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02-11-2017 - - 0 comments
Why entrepreneurship is so rational in the US (but not in Japan)

Why is it almost all successful startups are American? Many would point to the country’s enterprising DNA, inherited from the trailblazing pilgrim fathers?

The economist Rtischev is not convinced. He argues that it is simply very rational to take big risks in America. Not so in Japan. In the Land of Tech setting up a high-tech startup is actually a ludicrous idea.

How come? Rtischev takes the perspective of a 20-something year old graduate. He or she has just bagged an Engineering or Business degree from the University of Tokyo and is now weighing their options. 

They can become a “shinsotsu”, an employee-for-life at one of the top tier Japanese firms. A prestigious long-term career path that offers you a fast track within the firm, a predictably rising income and, as a result, very good prospects in attracting a spouse. 

The startup route is a shoddy alternative. It will probably be a lonely and desperate path : the graduate knows he will struggle to attract talent or capital, with his cleverest peers off to Mitsubishi and potential investors assuming he is a shinsotsu-reject. And should the endeavour fails, the plan B is not enticing. There is a dearth of attractive mid-career positions – a large proportion are solely open for internal hires. What will a potential Mrs think of all of this?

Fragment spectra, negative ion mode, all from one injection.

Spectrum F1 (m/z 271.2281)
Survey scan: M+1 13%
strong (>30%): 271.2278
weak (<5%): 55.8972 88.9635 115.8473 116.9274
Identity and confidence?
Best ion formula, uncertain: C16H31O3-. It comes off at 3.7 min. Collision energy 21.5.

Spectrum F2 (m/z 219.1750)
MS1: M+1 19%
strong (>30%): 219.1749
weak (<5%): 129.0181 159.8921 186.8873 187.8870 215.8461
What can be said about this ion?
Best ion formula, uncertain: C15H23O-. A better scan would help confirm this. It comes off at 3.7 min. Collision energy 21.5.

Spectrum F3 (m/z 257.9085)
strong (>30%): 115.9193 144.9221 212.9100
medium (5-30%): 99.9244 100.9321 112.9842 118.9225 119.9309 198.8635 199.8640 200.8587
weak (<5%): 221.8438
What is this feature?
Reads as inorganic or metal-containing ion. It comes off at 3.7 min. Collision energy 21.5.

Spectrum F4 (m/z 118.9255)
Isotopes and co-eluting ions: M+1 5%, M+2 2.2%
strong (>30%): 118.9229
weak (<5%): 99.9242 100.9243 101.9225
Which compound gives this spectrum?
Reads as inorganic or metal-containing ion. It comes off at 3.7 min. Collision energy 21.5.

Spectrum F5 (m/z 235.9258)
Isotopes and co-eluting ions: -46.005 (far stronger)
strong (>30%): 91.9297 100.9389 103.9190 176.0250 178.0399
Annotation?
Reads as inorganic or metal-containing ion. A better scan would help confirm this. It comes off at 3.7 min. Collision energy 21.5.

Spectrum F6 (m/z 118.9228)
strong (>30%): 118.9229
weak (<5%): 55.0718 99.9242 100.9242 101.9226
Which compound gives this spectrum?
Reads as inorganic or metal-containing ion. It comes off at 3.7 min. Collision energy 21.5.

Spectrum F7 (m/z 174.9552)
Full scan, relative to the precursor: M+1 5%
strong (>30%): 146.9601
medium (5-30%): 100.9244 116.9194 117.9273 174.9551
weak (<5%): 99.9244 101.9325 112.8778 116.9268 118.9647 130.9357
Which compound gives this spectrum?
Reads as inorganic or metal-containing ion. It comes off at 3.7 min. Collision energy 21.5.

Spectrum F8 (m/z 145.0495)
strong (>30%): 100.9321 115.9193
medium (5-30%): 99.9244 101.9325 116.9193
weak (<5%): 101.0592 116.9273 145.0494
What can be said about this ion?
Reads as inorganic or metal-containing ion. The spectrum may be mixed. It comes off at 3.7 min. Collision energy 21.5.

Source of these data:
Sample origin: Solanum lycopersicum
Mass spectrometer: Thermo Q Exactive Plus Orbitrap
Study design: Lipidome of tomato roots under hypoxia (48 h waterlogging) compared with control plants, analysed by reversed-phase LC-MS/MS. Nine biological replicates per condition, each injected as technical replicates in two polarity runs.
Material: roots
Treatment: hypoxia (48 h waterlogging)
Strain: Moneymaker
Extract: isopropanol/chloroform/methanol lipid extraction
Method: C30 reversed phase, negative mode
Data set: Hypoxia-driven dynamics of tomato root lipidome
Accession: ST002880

Rtischev argues that the American students options are more evenly weighed. Whether they go it alone or join a graduate programme, they are likely to change jobs in a few years anyway. A same-firm lifer is probably regarded as quite suspicious. An unsuccessful startup is therefore just another entry on the CV. And a zig-zag career path will not repent potential spouses.

Every year plenty of would-be Mark Zuckerbergs and Steve Jobs graduate outside of the US. You just may find they are too sensible to set up their own company !

Rtischev, D. (2017). “A strategic behaviour analysis of why ventures are risky for young people in Japan but not in Silicon Valley” Journal of The Japanese and International Economies 44: 78-89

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